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Matsya, the Fish Avatara (The Ten Incarnations of Lord Vishnu)

Matsya, the Fish Avatara (The Ten Incarnations of Lord Vishnu)
Availability: Can be backordered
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Water Color Painting on Patti Paper
Artist: Rabi Behera
11.0 inches X 17.0 inches
Item Code: PG55
Price: $75.00
Discounted: $56.25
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This item can be back ordered
Time required to recreate this artwork: 6 to 8 weeks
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Matsyavatara has two accounts in texts, one relates to protecting Manu, progenitor of mankind, Vivasvana's son and fifth in the line of Brahma, and the other, to recovering Brahma's Vedas. Manu is more often known as Vaivasvata Manu after his father. It is said that once when Brahma was fully absorbed in reciting Vedas, Hayagriva, a demon, slipped into his chamber and stole away the Vedas. With the Holy Scriptures the demon entered into waters and hid him there. For recovering the Vedas Vishnu incarnated as Matsya, entered the waters, killed Hayagriva and brought back the sacred texts. The myth is seen as symbolizing the restoration of true knowledge when ignorance sought to enshroud it under the cover of darkness.

The other myth has wider acceptance from the Vedic texts to the twentieth century's Hindi epic Kamayani of Jai Shankara Prasad, of which main theme is the Great Deluge and Manu's escape from it. As the myth has it, while bathing in river Kritamala in course of penance, a tiny fish appeared before Manu and prayed him to protect it from larger fishes as it was afraid of them. Manu lifted it on his palm and brought it to his palace and put it into a pot. In two-three days it grew larger to the pot's size. Manu transferred it to a larger pot but in next two-three days that pot too failed to contain it. Manu now put it into a tank but in another few days it grew to a size larger than the tank. Now, Manu shifted it to the Ganges but as before Ganges too fell short to its size. Finally, the fish revealed to Manu that within seven days the world would have a great flood. Hence, he should make a large boat, board it along with Sapta-rishis - seven sages, Brahma's spiritual sons, and their wives and escape. The fish promised him to help. As advised by the fish, Manu made a boat and when the Great Deluge began enveloping the world boarded it along with Sapta-rishis and their wives and with the help of the fish paddled it to safety. In the Mahabharata the Himalayan peak where Manu's boat moored has been named as Naubandhana, while in other texts, as Navaprabhanshana, one meaning 'where the boat was moored', and other, 'which rescued the boat'. The Matsya Purana alludes to Manu as the ruler of Dravinda, and the mount where his boat reached as Malaya, not Himalayas.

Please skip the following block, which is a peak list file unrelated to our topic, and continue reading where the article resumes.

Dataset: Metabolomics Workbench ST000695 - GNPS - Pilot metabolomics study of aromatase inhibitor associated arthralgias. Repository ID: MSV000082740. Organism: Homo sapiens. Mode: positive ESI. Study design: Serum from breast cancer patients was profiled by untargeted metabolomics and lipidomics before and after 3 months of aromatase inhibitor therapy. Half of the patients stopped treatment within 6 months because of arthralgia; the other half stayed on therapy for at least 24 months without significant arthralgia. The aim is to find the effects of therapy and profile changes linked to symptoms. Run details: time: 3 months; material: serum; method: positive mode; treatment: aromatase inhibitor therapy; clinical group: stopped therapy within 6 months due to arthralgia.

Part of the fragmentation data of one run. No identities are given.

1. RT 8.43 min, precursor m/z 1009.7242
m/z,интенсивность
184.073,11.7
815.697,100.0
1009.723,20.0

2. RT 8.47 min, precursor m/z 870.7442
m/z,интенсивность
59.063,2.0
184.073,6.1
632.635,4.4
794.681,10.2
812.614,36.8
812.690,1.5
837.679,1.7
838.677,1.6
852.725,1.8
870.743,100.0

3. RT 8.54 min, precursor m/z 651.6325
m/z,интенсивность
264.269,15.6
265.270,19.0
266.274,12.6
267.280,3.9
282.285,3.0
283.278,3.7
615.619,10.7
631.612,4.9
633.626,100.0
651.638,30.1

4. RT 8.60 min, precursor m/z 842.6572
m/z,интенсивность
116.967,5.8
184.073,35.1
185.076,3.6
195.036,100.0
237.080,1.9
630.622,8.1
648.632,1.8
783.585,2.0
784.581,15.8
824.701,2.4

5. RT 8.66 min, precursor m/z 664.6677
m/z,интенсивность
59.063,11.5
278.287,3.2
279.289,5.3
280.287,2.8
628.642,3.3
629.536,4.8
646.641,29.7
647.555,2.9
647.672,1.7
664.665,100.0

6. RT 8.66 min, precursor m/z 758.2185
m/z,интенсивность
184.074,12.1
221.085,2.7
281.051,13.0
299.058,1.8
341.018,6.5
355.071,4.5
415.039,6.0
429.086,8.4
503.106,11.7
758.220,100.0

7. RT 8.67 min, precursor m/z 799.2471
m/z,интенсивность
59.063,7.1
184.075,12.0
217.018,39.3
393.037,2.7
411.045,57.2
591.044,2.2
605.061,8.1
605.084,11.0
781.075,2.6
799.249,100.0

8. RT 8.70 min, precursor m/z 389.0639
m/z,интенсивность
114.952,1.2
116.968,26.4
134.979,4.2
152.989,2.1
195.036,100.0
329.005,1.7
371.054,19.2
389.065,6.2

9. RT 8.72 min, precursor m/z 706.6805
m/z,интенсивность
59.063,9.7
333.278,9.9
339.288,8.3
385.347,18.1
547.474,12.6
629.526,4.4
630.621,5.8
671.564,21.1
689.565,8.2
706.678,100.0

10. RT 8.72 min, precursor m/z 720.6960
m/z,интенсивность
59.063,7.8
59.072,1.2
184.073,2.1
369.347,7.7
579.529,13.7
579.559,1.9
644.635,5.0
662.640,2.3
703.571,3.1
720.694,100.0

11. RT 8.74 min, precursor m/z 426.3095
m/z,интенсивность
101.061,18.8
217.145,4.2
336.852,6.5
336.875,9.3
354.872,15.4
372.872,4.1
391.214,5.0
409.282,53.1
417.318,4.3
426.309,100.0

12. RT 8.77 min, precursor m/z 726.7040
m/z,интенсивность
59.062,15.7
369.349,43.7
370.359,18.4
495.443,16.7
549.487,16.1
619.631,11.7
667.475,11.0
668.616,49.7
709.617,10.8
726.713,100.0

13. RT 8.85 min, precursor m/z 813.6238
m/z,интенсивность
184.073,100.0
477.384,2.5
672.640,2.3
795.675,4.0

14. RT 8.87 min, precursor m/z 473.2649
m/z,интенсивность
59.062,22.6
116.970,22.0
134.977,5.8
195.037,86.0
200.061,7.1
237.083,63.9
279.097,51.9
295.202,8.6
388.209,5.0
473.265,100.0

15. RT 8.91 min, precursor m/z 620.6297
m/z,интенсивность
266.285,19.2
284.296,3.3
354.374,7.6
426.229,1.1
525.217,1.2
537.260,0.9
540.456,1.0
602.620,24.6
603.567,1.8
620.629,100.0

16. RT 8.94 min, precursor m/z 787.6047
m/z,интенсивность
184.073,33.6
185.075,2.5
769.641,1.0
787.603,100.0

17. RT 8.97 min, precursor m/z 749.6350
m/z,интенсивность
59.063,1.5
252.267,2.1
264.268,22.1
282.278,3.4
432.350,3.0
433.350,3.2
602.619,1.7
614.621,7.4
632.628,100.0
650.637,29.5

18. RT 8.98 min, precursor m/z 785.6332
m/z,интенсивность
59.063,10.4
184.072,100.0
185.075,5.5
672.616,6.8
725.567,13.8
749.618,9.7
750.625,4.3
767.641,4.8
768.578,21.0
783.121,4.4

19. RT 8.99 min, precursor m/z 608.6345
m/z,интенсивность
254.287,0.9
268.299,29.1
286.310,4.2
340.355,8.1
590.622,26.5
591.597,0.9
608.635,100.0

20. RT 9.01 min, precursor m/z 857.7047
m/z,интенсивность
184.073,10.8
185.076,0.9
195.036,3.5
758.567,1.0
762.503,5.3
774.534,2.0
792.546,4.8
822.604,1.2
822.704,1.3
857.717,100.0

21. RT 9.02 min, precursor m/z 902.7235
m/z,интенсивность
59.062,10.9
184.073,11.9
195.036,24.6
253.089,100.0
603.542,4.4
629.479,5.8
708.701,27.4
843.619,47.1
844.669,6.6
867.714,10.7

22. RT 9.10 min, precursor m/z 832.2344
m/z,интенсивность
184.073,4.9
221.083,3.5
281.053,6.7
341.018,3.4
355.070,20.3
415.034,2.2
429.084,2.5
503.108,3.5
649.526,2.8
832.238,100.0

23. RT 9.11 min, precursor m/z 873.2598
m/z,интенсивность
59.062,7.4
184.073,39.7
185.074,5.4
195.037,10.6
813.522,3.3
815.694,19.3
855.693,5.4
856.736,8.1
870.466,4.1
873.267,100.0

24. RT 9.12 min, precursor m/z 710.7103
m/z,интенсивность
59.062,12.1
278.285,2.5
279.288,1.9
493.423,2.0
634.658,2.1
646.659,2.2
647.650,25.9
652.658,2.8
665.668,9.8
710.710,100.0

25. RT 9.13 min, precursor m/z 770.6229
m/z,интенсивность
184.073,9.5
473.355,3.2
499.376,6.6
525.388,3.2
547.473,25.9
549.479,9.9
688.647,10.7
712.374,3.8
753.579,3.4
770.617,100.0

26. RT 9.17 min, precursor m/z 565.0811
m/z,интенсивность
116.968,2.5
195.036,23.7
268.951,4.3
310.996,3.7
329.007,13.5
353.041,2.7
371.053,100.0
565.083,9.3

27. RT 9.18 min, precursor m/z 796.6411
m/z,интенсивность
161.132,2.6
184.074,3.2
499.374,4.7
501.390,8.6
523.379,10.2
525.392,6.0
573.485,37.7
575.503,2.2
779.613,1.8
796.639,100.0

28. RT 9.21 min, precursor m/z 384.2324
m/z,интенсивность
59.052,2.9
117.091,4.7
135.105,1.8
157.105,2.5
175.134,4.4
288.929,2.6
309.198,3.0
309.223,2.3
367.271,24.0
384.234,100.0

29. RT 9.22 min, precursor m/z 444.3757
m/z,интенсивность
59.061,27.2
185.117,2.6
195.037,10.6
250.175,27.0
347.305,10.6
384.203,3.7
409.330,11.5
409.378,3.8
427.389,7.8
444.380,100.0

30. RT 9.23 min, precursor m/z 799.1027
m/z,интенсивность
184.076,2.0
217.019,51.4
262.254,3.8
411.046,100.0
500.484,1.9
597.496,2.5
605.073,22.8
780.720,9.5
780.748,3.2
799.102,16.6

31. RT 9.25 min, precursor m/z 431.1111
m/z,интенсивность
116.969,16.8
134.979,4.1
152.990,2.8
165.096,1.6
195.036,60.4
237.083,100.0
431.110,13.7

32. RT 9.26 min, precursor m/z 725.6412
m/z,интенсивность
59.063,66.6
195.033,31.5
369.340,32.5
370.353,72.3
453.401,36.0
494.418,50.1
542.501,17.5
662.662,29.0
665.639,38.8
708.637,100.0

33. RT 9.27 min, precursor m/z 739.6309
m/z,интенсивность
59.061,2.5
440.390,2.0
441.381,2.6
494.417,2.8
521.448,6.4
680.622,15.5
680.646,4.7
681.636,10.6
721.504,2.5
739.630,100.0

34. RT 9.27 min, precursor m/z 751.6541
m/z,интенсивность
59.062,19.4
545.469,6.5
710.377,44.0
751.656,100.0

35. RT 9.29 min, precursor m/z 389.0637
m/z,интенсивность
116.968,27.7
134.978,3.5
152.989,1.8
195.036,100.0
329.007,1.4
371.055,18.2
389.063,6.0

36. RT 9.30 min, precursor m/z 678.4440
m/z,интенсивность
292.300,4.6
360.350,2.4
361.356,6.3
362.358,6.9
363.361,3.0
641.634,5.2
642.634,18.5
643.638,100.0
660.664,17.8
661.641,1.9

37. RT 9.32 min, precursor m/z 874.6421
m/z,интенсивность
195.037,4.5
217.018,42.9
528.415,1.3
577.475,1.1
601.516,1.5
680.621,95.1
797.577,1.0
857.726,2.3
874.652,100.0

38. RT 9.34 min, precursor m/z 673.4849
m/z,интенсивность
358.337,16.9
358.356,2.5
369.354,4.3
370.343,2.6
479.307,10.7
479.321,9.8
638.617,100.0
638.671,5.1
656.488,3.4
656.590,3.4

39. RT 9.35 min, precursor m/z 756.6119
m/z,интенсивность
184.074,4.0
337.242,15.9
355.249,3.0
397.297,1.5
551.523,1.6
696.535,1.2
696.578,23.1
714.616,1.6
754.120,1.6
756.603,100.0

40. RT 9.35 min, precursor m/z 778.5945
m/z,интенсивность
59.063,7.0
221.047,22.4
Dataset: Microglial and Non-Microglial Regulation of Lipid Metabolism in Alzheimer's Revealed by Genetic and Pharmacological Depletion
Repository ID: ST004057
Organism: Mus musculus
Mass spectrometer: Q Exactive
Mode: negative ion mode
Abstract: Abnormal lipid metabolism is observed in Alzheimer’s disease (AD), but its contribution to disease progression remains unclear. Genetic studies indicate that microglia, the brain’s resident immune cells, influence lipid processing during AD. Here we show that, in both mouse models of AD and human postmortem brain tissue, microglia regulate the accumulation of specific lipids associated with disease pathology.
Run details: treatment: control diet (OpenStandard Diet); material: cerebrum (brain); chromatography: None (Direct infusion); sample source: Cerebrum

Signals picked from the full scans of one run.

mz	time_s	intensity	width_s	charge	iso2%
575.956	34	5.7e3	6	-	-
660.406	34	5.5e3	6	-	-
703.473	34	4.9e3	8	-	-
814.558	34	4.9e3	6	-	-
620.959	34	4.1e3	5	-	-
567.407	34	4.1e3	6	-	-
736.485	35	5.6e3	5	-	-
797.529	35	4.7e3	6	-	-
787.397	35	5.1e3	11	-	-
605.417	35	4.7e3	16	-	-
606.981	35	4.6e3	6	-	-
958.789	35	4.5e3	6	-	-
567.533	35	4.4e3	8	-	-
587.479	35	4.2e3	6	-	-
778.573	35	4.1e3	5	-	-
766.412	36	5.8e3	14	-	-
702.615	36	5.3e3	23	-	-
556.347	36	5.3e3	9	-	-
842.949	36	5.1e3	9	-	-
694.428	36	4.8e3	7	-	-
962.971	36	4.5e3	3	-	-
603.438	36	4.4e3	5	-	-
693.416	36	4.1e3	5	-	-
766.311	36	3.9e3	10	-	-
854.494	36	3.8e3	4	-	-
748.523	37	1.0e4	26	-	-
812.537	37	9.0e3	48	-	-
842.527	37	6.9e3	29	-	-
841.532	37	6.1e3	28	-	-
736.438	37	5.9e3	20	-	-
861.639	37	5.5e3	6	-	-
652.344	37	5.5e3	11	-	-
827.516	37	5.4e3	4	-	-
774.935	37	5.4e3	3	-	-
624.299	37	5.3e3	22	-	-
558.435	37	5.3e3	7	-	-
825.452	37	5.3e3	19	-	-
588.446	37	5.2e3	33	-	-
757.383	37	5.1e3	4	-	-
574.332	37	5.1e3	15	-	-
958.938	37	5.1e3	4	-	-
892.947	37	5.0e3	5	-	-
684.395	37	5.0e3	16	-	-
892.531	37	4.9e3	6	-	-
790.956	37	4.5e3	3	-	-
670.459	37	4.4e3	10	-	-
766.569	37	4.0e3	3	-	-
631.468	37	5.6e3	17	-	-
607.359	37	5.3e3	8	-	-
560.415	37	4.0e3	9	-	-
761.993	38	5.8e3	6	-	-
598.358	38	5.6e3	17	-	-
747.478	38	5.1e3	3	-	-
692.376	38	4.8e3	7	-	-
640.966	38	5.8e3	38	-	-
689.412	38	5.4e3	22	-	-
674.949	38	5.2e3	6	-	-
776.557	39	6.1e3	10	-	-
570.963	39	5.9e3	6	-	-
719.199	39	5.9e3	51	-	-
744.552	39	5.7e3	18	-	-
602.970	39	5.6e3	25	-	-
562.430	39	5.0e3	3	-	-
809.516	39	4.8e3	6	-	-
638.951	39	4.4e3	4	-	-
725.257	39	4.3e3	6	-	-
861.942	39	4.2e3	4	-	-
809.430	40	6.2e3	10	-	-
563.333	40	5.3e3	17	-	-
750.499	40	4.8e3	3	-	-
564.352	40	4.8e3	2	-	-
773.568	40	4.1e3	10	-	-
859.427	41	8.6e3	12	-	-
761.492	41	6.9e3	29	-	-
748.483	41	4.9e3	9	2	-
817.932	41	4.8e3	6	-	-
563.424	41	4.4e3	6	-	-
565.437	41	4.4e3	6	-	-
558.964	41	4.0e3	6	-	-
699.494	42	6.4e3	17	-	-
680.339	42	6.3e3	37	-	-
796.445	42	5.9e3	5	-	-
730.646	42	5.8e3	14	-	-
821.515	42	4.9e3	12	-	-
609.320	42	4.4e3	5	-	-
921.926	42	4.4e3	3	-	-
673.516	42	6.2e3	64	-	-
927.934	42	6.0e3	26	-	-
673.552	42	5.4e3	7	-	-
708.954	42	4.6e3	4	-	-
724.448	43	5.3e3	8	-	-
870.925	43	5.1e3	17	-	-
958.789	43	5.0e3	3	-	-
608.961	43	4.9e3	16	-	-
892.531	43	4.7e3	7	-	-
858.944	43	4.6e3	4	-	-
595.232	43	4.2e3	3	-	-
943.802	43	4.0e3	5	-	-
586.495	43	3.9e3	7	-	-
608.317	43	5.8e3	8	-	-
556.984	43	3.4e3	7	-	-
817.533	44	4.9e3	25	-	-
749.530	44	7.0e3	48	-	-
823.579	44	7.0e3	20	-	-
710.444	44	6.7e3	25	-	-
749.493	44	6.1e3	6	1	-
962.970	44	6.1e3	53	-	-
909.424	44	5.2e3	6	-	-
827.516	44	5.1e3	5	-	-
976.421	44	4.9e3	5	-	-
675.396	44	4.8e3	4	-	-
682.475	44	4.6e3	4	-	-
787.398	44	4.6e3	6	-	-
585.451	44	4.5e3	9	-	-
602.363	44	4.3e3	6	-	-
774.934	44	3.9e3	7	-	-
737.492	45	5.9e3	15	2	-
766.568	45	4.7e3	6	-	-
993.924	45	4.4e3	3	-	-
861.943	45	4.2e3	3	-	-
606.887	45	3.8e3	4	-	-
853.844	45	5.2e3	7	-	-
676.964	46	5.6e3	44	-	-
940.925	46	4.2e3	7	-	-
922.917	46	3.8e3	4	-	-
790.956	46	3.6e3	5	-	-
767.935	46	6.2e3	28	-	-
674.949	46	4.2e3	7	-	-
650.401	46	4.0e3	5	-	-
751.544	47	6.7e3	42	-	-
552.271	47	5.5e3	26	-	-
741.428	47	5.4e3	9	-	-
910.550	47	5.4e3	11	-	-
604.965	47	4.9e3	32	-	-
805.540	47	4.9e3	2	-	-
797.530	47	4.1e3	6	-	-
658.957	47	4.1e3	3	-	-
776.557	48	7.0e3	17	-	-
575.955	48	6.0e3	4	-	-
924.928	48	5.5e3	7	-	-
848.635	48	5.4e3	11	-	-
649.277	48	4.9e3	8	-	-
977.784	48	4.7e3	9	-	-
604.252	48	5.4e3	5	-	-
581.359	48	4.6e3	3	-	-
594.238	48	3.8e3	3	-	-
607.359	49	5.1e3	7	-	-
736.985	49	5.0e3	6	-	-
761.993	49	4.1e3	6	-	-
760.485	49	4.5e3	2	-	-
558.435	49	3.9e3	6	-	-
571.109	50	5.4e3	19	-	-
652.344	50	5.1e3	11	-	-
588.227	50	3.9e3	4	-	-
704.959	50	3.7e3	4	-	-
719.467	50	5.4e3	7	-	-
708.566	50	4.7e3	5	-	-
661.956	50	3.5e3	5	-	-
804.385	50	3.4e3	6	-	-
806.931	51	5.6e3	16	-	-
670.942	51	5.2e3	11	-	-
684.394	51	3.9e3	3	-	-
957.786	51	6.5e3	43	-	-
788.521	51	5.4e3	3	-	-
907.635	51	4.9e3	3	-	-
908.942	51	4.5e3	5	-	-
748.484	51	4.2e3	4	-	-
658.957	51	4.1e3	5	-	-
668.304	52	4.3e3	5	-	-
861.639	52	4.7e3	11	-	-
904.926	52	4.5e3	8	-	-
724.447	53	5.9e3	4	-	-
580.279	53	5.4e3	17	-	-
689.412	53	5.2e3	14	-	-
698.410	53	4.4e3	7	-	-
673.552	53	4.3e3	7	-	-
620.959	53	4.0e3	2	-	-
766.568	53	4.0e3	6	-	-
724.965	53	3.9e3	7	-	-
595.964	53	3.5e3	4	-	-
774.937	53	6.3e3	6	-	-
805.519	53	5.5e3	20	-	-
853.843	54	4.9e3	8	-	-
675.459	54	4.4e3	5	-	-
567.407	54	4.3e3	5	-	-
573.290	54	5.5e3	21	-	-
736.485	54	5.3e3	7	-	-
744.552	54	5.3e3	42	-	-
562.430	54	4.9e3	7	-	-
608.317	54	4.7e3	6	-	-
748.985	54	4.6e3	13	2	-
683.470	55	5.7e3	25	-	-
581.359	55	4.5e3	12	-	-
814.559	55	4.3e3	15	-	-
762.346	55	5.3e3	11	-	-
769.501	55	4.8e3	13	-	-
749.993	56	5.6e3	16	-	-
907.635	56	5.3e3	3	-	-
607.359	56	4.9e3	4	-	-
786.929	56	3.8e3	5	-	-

Significantly, world literature, to include Greek, Latin, European, Babylonian, and South Asian among others, abounds in tales of Great Flood with someone like Manu escaping it under Divine commandment. The Holy Bible (Genesis, Chapters 6, 7 and 8) in Noah's episode seems to recount an identical flood and emergence of God instructing Noah to make an ark with given length, breadth and height to protect him his wife, sons, wives of his sons, males and females of different species of animals and birds, creepers, and vegetables - seeds of life in all its shades and kinds for He was going to flood the world to destroy it along with all flesh which was dirtied by so much of violence. Noah acted as commanded and was instrumental in protecting the seed of life and recreating its all forms. Except a different name of the place where the boat lands and such details of species which Noah is commanded to take with him, this Biblical story is repeated almost verbatim in the Holy Koran (11.3, 25-49). In Matsyavatara, Vishnu, God manifest, acts as fish, from swelling His body-size for causing the flood to securing re-emergence of life; in the Holy Bible, God Himself, not through an incarnated form, does it.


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